UAB’s Quality Enhancement Plan (QEP) sets goals for student learning and outlines steps the university will take to reach them.
Faculty are essential to ensuring students develop the core QEP competencies — effective communication skills, depth and breadth of knowledge, experience with problem-solving and the ability to make informed, ethical decisions and be prepared for responsible citizenship in the community, nation and world. These strengths are essential for success in work and life as is being quantitatively literate.
The UAB Reporter frequently highlights faculty who are implementing quantitative literacy (QL) strategies into their curricula. Faculty who serve on the QL Committee will share their classroom experiences to illustrate “Why I Serve on the QL Committee” during the coming weeks.
Faculty can apply for QL designation for their courses and become more active in QL efforts on campus. Learn more about QEP and QL or contact committee Chair Ed Cook , Ph.D.
Service opportunities abound
The Core Curriculum Enhancement program has given me several service opportunities at UAB.
First, this past academic year I started a term as an SBS representative on the University Writing Task Force committee, which is one of the QEP Task Force Committees. We are creating a UAB Virtual Writing Center and also trying to match UAB writing coursework across the disciplines with the regional accreditation board’s recommendations.
Second, I have also joined the Quantitative Literacy Committee. I do not teach our program’s methods courses, but I have been alarmed that some of the undergraduates math skills are so rusty that they are unable to calculate a percentage when I give them an exam grade as a fraction!
The revision of my syllabus for “Women and World Politics,” which I have taught in the under various course numbers, was accepted by the QEP Task Force on Quantitative Literacy as a course that meets a QL designation (and, eventually, requirement). Although at first glance global gender politics may not seem to be a likely fit with quantitative learning, in fact I rely heavily on UN data in teaching the course and have found it very frustrating that many of our students are unable to understand a statistical table, graph or chart.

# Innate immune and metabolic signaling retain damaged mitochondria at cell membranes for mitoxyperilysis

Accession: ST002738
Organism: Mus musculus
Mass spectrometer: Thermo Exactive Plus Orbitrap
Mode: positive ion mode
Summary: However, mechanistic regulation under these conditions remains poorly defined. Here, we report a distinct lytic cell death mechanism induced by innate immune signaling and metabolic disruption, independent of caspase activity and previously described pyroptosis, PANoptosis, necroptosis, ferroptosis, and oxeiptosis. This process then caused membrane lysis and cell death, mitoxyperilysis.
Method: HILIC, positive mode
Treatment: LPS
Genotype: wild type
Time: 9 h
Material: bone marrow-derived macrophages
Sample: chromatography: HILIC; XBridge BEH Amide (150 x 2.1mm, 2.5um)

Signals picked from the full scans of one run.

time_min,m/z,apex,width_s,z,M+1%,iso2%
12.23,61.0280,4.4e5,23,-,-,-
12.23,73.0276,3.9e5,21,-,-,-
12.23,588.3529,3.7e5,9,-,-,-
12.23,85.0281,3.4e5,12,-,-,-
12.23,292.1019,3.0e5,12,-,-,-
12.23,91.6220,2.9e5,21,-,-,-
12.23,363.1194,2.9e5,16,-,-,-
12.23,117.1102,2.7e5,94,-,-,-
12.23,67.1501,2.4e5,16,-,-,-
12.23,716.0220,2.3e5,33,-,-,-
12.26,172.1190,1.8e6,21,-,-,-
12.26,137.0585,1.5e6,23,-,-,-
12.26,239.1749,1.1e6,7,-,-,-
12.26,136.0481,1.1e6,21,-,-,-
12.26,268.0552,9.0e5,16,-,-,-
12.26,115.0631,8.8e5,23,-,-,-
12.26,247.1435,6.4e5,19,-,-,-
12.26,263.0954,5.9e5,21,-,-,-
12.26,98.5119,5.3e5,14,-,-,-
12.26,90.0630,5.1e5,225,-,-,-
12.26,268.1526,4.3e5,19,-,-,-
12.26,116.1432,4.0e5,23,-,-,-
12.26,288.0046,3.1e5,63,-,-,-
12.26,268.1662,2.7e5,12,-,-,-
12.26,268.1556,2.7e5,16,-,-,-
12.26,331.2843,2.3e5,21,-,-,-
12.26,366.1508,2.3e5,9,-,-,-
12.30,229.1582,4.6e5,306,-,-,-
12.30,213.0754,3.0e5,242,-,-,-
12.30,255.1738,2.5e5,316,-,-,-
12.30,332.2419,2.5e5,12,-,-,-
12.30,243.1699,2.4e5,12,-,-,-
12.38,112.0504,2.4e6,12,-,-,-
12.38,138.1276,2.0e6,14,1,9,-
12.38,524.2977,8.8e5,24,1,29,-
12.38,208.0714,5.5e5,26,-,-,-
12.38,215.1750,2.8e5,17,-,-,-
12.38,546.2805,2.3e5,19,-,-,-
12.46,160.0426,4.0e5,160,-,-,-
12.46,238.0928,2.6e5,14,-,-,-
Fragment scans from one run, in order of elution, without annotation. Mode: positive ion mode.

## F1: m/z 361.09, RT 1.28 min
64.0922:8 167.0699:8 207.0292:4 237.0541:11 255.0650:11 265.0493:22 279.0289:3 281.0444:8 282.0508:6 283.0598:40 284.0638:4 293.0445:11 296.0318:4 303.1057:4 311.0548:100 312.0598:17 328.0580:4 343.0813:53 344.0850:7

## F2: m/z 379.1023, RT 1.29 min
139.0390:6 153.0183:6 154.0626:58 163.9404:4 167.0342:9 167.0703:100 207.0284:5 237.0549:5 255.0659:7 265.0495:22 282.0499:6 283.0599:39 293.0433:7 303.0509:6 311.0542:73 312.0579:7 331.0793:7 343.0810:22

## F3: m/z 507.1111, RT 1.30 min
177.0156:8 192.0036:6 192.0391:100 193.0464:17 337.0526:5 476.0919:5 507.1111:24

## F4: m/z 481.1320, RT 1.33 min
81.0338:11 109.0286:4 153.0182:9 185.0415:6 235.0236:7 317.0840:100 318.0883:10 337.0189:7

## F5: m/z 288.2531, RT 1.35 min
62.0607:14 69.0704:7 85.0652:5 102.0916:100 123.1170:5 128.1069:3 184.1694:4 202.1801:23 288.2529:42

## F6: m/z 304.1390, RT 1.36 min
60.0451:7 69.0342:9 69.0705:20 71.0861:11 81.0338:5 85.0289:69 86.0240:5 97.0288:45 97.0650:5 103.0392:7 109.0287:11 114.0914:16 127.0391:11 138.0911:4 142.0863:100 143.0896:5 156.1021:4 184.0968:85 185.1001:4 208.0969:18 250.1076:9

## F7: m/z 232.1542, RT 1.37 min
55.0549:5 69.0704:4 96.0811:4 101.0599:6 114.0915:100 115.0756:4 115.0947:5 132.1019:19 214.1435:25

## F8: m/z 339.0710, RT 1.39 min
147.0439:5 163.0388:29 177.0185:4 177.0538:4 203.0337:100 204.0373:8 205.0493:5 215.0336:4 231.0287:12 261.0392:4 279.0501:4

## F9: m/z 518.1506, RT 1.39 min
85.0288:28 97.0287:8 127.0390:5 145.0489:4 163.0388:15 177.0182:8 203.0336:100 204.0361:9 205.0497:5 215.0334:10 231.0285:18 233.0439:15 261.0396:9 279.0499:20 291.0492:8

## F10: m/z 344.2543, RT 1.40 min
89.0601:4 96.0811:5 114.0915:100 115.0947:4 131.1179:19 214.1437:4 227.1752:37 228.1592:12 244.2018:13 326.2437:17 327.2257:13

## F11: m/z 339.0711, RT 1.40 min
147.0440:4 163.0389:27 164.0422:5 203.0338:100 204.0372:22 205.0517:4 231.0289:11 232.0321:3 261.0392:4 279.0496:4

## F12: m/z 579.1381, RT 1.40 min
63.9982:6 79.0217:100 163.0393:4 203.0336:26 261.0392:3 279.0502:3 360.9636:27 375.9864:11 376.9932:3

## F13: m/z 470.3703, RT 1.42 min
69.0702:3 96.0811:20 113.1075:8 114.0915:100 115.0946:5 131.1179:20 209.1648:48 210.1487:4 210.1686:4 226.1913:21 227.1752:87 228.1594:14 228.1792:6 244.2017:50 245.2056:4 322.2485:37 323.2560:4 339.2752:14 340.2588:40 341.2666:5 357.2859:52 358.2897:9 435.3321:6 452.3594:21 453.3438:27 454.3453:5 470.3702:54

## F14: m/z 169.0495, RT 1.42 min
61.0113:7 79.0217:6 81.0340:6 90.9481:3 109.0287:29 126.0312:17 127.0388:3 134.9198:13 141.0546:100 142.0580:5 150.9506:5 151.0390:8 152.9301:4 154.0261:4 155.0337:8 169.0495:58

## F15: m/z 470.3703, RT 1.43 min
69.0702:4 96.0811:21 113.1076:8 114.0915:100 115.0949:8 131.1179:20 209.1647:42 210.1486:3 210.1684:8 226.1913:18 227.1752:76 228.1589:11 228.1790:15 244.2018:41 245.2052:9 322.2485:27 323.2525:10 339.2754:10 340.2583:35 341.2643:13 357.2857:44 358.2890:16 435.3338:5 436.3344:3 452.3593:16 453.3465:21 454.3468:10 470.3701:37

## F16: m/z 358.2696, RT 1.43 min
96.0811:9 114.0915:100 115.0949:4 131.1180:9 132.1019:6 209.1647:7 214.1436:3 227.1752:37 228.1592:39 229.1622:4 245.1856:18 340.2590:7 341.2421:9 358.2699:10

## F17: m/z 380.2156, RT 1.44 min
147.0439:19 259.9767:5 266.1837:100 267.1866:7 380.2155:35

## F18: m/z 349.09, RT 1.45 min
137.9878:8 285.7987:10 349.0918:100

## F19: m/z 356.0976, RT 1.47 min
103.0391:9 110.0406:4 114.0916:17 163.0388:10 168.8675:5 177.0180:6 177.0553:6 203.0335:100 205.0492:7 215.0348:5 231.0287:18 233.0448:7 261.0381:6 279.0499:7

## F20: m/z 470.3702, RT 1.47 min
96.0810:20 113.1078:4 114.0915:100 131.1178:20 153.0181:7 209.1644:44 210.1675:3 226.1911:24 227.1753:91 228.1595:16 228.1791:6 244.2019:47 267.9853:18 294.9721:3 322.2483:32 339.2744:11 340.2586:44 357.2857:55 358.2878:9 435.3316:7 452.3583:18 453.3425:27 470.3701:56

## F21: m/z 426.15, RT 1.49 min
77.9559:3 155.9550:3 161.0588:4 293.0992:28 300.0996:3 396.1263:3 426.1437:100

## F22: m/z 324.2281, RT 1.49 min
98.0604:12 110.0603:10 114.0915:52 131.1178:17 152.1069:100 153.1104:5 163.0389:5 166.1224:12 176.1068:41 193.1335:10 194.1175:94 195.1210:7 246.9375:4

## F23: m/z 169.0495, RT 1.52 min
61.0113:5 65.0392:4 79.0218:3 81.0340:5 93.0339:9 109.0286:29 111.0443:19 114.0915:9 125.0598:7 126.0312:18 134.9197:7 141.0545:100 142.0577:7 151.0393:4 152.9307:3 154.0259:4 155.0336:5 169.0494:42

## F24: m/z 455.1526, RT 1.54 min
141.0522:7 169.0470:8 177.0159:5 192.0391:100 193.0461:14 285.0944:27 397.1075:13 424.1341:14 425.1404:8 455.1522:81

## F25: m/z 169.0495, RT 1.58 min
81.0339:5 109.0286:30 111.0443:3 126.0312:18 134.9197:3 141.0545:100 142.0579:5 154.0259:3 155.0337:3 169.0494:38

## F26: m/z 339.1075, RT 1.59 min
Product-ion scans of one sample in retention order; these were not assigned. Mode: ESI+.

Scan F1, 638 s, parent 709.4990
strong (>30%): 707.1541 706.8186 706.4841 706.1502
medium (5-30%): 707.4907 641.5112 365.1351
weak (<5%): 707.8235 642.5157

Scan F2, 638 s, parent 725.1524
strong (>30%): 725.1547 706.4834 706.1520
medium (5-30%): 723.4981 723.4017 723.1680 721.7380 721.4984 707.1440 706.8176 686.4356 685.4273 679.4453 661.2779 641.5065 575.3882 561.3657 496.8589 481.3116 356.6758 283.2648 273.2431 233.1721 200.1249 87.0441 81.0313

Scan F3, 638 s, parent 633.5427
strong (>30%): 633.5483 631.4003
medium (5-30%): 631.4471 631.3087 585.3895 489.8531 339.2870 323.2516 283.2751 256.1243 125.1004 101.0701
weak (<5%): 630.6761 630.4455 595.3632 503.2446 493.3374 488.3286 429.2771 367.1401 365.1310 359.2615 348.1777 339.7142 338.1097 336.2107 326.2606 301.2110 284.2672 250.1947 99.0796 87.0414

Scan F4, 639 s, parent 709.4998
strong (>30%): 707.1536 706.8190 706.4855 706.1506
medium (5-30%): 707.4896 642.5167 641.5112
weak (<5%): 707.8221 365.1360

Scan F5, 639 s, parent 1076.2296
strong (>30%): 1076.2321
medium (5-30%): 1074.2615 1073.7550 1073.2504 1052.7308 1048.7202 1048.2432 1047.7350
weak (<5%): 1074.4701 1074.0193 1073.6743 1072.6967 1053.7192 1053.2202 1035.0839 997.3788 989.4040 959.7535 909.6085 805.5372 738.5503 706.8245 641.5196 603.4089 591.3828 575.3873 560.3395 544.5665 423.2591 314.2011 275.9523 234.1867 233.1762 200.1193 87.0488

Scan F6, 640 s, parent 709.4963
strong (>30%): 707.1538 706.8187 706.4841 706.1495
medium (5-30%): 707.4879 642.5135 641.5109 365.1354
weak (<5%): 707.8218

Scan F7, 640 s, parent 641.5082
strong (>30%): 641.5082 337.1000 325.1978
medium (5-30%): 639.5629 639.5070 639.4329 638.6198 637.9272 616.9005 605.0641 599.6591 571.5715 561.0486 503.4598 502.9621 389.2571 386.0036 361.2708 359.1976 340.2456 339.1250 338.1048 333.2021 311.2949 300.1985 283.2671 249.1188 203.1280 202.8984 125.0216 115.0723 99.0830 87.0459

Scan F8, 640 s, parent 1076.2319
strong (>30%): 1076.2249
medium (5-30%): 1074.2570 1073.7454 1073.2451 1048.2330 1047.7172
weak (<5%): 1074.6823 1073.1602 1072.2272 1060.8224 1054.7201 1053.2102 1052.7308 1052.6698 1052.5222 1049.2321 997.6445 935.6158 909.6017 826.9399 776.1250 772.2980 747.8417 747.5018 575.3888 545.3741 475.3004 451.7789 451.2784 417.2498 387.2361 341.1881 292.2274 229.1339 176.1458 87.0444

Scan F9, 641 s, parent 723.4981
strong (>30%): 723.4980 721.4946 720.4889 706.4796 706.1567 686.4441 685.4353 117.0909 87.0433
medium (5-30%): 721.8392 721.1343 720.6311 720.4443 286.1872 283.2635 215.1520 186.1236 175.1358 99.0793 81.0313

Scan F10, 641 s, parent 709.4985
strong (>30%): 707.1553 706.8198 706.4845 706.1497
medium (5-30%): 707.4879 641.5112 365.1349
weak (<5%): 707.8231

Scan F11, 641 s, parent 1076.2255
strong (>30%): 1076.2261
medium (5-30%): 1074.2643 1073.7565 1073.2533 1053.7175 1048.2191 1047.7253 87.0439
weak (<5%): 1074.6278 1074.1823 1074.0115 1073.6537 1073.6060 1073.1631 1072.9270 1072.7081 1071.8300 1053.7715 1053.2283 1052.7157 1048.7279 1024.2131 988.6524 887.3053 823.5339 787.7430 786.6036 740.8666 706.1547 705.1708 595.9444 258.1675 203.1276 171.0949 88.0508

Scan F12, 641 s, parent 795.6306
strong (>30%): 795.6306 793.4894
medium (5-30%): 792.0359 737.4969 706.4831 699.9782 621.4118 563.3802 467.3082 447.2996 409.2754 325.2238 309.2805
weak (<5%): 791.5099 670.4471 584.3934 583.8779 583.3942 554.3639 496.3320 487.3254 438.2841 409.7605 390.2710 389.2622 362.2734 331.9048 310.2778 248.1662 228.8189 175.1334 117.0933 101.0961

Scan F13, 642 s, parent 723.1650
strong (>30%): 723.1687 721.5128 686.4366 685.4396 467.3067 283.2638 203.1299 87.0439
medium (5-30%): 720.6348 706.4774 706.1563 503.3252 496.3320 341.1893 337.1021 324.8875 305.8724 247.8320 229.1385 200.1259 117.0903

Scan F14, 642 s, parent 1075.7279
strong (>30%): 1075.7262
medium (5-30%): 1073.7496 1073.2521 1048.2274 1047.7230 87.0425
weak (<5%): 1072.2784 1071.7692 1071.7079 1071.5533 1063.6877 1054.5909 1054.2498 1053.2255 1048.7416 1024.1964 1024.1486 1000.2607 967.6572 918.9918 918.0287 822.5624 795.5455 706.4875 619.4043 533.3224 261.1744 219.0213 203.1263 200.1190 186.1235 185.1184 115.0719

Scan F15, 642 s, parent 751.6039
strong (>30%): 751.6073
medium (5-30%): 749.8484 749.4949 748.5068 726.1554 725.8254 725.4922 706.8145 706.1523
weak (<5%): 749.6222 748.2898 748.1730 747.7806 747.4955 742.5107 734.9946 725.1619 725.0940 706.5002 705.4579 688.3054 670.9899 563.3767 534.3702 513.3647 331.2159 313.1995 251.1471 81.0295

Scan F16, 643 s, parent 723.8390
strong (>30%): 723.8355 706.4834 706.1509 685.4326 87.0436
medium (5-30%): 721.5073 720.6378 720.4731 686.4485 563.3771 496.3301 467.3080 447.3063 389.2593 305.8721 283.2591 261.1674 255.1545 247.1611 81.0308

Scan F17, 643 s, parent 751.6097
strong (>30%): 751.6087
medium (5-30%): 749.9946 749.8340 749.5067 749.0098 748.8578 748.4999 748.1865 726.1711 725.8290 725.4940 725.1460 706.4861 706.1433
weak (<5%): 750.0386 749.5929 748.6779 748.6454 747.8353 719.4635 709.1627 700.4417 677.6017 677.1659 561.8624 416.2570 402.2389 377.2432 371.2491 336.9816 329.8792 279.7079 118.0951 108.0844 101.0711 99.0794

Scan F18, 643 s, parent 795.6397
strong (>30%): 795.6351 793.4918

I hope that this course will demonstrate to some of our more math-phobic students the importance of basic mathematics and statistics in understanding international politics. In sum, I believe that the QEP is the most important development in undergraduate education that is taking place in our curriculum now. Understanding the humanities, the social sciences and the natural and applied sciences is not especially likely if a student lacks basic quantitative and writing skills.
— Lisa Sharlach, Ph.D., assistant professor,
Department of Government
Enhancing classroom instruction
The Quality Enhancement Plan or QEP is an integral part of the university plan to educate undergraduate students in real-world lessons.
|Norman Bolus |
The areas covered are quantitative literacy (QL), writing and ethics and civic responsibility. These three core areas are concentrating on making graduates of UAB a well rounded, ready-for-real-life person.
I have enjoyed serving on the QL Committee and have incorporated QL into my classroom in several different courses I teach, but especially in radiation biology, which is a QL-designated course.
I have seen the horrified looks on my students as I explained what a QL course entails, and I have seen hallmark moments when they have gotten more in-depth knowledge due to learning how to answer QL questions on exams.
Overall, I have modified an established course to include QL components, which did not require a huge course change but only a small modification, and I have seen a relatively large difference in the way the students learn.
Being a part of the QL Committee has helped me enhance my classroom instruction and think about how course material should be delivered to the student in novel ways. I have enjoyed the various discussions all of the members of the QL Committee have had, and it is surprising to see how similar student issues are across many different disciplines.
Perhaps this realization of commonality is one of the reasons I continue to serve.
—Norman E. Bolus, assistant professor,
director and clinical coordinator of the
Nuclear Medicine Technology Program